The external fund manager backed by Berkshire Hathaway’s Charlie Munger, Li Lu, makes no bones about it when he says ‘The biggest investment risk is not the volatility of prices, but whether you will suffer a permanent loss of capital.’ So it might be obvious that you need to consider debt, when you think about how risky any given stock is, because too much debt can sink a company. Importantly, Badger Infrastructure Solutions Ltd. (TSE:BDGI) does carry debt. But is this debt a concern to shareholders?
When Is Debt Dangerous?
Debt assists a business until the business has trouble paying it off, either with new capital or with free cash flow. Ultimately, if the company can’t fulfill its legal obligations to repay debt, shareholders could walk away with nothing. However, a more usual (but still expensive) situation is where a company must dilute shareholders at a cheap share price simply to get debt under control. Having said that, the most common situation is where a company manages its debt reasonably well – and to its own advantage. The first step when considering a company’s debt levels is to consider its cash and debt together.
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How Much Debt Does Badger Infrastructure Solutions Carry?
You can click the graphic below for the historical numbers, but it shows that as of June 2023 Badger Infrastructure Solutions had US$165.4m of debt, an increase on US$144.5m, over one year. Net debt is about the same, since the it doesn’t have much cash.
How Strong Is Badger Infrastructure Solutions’ Balance Sheet?
The latest balance sheet data shows that Badger Infrastructure Solutions had liabilities of US$121.6m due within a year, and liabilities of US$245.1m falling due after that. Offsetting these obligations, it had cash of US$2.48m as well as receivables valued at US$165.3m due within 12 months. So it has liabilities totalling US$198.8m more than its cash and near-term receivables, combined.
Badger Infrastructure Solutions has a market capitalization of US$913.1m, so it could very likely raise cash to ameliorate its balance sheet, if the need arose. But it’s clear that we should definitely closely examine whether it can manage its debt without dilution.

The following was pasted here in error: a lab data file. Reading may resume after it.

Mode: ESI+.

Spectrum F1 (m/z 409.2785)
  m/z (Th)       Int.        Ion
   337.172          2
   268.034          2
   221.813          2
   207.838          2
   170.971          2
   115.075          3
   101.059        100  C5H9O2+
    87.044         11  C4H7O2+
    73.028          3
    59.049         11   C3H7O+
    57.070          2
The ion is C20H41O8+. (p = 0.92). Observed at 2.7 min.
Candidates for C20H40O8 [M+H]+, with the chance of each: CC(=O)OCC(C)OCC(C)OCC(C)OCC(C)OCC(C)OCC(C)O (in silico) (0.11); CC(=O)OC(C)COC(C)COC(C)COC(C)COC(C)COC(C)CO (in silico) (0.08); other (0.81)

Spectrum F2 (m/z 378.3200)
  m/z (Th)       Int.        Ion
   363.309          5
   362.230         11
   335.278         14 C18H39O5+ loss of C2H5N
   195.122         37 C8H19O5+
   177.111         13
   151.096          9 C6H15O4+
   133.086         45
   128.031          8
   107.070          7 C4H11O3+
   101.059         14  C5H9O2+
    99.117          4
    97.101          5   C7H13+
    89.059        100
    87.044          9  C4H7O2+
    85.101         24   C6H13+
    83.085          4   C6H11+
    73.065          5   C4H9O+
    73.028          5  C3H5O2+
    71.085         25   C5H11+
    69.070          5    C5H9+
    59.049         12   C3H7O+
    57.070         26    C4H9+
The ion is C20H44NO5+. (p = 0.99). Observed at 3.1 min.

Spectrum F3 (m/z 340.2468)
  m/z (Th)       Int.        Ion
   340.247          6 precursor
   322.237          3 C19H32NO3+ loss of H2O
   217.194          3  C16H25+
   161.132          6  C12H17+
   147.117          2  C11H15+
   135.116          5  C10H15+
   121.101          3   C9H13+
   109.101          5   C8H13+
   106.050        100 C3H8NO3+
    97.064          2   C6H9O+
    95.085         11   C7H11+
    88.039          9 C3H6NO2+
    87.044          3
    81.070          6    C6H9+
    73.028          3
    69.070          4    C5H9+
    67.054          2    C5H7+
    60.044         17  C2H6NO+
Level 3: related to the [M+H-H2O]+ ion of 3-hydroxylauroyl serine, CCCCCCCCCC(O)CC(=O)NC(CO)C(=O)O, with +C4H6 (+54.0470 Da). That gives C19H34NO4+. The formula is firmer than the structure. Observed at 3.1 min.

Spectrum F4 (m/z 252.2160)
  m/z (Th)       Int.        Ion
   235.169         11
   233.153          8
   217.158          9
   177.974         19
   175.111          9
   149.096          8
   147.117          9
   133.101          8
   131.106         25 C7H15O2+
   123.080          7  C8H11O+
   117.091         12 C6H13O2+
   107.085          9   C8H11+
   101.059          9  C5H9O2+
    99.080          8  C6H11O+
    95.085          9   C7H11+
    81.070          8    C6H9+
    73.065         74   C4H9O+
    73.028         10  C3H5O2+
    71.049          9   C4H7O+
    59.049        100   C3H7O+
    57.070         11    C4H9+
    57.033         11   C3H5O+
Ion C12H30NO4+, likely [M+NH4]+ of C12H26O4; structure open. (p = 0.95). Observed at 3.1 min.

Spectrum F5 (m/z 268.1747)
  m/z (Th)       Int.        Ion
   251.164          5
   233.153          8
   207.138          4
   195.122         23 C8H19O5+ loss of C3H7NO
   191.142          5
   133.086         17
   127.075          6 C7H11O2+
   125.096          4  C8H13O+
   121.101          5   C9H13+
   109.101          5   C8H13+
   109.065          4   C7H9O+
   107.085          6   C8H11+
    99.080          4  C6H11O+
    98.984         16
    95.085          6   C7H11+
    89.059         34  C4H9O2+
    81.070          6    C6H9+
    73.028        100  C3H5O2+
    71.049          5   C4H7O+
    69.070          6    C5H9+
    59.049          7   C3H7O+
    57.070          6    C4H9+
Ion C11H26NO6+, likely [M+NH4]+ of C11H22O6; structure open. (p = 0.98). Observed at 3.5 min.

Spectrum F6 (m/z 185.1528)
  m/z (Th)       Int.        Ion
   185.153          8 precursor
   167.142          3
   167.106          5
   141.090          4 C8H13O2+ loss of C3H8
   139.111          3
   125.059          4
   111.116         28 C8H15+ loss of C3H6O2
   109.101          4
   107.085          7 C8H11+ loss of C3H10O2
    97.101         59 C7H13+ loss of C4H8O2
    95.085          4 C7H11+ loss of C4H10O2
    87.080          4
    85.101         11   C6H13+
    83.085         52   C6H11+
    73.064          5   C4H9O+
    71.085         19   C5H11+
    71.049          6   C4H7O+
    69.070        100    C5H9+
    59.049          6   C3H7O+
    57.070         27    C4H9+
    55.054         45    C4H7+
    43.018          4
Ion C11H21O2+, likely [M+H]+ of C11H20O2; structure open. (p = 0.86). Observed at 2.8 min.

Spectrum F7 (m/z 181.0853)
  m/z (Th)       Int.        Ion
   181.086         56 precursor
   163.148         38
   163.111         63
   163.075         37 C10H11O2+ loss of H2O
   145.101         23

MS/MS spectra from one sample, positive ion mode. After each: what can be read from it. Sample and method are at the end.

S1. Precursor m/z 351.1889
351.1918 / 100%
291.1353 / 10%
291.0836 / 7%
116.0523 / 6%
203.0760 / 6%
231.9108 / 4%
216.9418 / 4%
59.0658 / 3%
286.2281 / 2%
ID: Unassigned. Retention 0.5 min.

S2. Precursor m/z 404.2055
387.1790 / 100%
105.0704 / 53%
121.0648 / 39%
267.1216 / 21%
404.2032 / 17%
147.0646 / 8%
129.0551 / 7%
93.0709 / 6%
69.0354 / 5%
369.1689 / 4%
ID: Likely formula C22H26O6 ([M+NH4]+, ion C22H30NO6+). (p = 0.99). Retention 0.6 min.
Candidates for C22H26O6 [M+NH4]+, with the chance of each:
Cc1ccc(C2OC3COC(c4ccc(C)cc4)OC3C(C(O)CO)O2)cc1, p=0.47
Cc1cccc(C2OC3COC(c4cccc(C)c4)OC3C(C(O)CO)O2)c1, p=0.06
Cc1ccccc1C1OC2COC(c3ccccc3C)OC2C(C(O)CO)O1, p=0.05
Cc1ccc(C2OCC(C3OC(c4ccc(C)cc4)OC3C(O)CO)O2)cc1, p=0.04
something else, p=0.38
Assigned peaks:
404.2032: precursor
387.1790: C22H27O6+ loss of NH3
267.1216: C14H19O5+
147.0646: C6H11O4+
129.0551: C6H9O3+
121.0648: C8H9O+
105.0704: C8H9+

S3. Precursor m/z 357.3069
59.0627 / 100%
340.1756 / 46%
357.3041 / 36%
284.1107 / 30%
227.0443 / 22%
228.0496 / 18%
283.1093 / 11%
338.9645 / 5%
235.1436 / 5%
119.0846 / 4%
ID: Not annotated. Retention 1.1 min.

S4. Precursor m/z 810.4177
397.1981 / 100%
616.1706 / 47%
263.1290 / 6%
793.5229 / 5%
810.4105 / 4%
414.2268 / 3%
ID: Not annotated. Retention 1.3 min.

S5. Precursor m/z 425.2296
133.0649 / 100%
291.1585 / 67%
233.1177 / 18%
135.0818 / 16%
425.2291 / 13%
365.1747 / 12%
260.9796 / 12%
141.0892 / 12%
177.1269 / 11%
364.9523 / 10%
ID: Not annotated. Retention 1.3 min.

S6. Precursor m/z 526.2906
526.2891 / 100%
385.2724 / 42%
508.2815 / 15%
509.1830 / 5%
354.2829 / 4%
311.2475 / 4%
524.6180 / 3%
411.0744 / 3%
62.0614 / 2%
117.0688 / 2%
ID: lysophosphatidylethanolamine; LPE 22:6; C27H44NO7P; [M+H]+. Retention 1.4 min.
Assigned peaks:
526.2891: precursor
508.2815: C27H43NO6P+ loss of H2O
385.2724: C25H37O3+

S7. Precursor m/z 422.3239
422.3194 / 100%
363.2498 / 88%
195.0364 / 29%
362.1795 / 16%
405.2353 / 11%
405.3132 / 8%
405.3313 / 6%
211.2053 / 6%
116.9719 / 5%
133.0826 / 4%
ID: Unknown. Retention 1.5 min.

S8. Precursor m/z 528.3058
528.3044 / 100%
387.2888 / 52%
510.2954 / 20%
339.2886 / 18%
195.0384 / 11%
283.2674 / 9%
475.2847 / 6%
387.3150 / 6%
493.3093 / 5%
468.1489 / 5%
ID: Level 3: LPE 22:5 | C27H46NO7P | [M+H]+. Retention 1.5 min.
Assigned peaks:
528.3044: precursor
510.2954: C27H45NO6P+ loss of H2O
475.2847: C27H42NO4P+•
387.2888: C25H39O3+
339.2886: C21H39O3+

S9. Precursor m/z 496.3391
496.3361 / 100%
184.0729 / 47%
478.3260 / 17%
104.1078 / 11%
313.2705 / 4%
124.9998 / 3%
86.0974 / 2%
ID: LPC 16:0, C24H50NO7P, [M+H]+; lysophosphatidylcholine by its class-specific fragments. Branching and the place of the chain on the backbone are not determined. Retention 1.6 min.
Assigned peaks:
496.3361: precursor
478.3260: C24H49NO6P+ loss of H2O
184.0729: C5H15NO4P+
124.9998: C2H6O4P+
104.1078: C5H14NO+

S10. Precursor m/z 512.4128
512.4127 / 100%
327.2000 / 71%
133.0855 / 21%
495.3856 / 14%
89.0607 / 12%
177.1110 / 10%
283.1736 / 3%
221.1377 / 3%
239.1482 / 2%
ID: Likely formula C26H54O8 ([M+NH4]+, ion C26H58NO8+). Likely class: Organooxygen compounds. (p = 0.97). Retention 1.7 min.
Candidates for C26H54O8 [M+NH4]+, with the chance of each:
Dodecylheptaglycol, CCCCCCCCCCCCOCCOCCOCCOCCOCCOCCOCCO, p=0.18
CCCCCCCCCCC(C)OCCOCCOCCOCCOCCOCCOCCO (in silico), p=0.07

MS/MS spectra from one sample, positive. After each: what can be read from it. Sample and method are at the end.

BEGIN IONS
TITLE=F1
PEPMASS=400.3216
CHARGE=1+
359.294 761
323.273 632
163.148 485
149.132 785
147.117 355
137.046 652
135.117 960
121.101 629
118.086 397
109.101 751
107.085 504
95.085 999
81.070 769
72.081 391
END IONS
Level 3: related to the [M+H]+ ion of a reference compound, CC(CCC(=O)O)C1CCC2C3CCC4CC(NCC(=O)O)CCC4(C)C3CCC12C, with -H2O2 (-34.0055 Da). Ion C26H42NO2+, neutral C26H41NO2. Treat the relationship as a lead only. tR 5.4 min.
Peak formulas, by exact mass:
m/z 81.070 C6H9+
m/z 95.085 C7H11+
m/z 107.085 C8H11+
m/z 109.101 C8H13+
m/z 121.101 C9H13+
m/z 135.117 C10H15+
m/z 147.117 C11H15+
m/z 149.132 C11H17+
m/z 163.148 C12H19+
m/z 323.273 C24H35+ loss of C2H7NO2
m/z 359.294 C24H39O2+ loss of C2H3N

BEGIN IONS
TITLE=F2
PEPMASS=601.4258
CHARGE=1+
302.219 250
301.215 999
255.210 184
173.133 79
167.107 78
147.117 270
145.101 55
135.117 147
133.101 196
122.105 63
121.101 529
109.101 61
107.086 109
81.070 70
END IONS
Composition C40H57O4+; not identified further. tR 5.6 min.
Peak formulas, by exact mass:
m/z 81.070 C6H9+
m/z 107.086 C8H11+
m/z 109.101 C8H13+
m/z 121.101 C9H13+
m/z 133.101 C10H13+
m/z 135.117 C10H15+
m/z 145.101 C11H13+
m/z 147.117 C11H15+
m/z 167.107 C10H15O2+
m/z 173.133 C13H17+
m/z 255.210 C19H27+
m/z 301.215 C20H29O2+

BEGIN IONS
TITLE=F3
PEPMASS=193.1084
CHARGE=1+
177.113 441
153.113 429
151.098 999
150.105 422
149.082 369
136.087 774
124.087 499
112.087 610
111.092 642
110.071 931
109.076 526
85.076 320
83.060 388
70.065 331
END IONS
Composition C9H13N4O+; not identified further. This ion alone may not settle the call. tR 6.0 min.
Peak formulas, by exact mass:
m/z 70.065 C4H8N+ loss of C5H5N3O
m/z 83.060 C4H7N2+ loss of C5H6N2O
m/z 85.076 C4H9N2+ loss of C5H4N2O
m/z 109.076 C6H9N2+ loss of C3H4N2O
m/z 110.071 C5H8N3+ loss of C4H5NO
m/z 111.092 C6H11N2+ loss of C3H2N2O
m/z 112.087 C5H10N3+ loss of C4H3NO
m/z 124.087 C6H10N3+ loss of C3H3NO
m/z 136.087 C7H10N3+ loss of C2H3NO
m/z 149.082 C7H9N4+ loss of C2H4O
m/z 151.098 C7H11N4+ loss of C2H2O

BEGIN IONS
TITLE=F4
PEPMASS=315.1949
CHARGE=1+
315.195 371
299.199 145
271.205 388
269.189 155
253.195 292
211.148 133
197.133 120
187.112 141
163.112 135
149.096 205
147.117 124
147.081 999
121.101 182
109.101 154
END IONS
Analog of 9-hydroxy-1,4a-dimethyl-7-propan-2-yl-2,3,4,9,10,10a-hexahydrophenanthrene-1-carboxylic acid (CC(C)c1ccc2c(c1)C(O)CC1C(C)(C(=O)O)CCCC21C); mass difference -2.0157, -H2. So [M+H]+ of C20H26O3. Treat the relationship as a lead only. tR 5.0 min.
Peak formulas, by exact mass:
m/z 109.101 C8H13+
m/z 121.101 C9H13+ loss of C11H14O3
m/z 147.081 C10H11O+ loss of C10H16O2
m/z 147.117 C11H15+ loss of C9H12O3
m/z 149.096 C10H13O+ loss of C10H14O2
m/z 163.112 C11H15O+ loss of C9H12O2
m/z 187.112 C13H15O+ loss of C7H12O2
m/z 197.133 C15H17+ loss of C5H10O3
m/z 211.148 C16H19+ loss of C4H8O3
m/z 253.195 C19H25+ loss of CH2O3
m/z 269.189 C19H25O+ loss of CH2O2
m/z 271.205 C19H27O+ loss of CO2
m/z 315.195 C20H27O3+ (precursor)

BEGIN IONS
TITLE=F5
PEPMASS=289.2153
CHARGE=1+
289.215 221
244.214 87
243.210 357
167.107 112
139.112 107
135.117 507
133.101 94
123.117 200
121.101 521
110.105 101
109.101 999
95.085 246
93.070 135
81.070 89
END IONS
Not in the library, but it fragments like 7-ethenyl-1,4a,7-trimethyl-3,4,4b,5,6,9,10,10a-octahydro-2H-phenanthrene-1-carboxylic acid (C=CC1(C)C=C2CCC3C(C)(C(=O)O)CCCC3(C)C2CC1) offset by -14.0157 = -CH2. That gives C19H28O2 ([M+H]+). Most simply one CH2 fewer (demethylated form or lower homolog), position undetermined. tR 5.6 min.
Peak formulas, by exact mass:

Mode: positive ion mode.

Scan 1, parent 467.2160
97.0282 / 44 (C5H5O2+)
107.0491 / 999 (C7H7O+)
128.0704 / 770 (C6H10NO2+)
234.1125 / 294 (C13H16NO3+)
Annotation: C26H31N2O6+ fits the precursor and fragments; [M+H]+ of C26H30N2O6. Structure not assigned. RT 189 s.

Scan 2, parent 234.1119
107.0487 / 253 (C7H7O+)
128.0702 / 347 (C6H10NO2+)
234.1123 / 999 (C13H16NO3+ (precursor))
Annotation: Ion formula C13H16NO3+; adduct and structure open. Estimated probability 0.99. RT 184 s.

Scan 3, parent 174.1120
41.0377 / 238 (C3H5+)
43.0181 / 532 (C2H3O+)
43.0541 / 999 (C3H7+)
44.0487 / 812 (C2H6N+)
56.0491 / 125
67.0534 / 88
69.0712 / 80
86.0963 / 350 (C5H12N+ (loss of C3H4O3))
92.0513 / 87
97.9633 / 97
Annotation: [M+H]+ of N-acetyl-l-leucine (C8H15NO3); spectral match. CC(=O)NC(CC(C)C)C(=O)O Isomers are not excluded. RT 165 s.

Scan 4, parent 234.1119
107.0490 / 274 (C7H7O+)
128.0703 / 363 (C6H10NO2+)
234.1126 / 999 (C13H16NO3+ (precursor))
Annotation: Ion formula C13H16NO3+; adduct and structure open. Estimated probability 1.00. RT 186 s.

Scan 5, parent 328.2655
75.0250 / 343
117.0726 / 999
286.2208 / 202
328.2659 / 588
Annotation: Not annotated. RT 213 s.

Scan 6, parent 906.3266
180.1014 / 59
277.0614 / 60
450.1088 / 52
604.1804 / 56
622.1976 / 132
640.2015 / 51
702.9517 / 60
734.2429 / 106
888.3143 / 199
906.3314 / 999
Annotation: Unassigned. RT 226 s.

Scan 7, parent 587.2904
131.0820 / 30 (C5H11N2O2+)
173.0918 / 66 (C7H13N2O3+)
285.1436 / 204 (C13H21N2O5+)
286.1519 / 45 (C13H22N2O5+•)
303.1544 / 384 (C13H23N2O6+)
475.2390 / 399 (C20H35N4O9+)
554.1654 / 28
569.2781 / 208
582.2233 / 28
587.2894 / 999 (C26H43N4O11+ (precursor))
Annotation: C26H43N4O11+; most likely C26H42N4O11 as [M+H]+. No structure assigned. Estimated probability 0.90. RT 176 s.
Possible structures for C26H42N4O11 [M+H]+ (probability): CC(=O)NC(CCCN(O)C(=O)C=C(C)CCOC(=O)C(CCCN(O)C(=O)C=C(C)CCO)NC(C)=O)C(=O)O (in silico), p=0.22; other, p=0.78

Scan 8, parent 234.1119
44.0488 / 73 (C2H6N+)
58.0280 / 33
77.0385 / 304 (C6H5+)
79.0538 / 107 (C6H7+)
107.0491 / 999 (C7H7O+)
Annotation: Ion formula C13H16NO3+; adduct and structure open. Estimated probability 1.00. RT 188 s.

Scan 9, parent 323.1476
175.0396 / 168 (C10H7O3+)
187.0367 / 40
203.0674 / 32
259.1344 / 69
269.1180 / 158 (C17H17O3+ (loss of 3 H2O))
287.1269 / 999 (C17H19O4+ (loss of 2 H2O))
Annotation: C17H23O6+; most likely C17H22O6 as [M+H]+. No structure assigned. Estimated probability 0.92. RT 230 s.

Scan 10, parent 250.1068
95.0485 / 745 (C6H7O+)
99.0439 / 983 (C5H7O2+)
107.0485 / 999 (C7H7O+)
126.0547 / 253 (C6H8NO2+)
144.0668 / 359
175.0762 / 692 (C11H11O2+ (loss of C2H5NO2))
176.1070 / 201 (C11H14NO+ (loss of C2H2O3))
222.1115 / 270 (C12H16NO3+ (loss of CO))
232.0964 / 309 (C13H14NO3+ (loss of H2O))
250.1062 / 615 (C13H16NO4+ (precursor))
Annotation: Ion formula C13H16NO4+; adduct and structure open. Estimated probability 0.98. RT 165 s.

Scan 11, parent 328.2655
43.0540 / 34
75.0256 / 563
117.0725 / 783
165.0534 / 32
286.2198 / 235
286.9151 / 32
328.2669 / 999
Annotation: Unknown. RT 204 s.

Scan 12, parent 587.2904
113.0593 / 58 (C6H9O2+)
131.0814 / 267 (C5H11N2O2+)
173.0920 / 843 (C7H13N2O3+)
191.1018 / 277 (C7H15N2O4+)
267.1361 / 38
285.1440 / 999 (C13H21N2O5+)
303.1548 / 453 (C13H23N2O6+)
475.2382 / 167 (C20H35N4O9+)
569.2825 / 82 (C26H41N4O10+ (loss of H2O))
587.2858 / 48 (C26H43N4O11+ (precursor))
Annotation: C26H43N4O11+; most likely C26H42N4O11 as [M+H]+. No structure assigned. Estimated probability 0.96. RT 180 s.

We use two main ratios to inform us about debt levels relative to earnings. The first is net debt divided by earnings before interest, tax, depreciation, and amortization (EBITDA), while the second is how many times its earnings before interest and tax (EBIT) covers its interest expense (or its interest cover, for short). The advantage of this approach is that we take into account both the absolute quantum of debt (with net debt to EBITDA) and the actual interest expenses associated with that debt (with its interest cover ratio).
Badger Infrastructure Solutions has net debt worth 1.6 times EBITDA, which isn’t too much, but its interest cover looks a bit on the low side, with EBIT at only 4.6 times the interest expense. While that doesn’t worry us too much, it does suggest the interest payments are somewhat of a burden. Pleasingly, Badger Infrastructure Solutions is growing its EBIT faster than former Australian PM Bob Hawke downs a yard glass, boasting a 218% gain in the last twelve months. The balance sheet is clearly the area to focus on when you are analysing debt. But it is future earnings, more than anything, that will determine Badger Infrastructure Solutions’s ability to maintain a healthy balance sheet going forward. So if you want to see what the professionals think, you might find this free report on analyst profit forecasts to be interesting.
But our final consideration is also important, because a company cannot pay debt with paper profits; it needs cold hard cash. So it’s worth checking how much of that EBIT is backed by free cash flow. In the last three years, Badger Infrastructure Solutions’s free cash flow amounted to 40% of its EBIT, less than we’d expect. That’s not great, when it comes to paying down debt.
Happily, Badger Infrastructure Solutions’s impressive EBIT growth rate implies it has the upper hand on its debt. But truth be told we feel its interest cover does undermine this impression a bit. Looking at all the aforementioned factors together, it strikes us that Badger Infrastructure Solutions can handle its debt fairly comfortably. Of course, while this leverage can enhance returns on equity, it does bring more risk, so it’s worth keeping an eye on this one. The balance sheet is clearly the area to focus on when you are analysing debt. However, not all investment risk resides within the balance sheet – far from it. These risks can be hard to spot. Every company has them, and we’ve spotted 2 warning signs for Badger Infrastructure Solutions you should know about.
If, after all that, you’re more interested in a fast growing company with a rock-solid balance sheet, then check out our list of net cash growth stocks without delay.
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This article by Simply Wall St is general in nature. We provide commentary based on historical data and analyst forecasts only using an unbiased methodology and our articles are not intended to be financial advice. It does not constitute a recommendation to buy or sell any stock, and does not take account of your objectives, or your financial situation. We aim to bring you long-term focused analysis driven by fundamental data. Note that our analysis may not factor in the latest price-sensitive company announcements or qualitative material. Simply Wall St has no position in any stocks mentioned.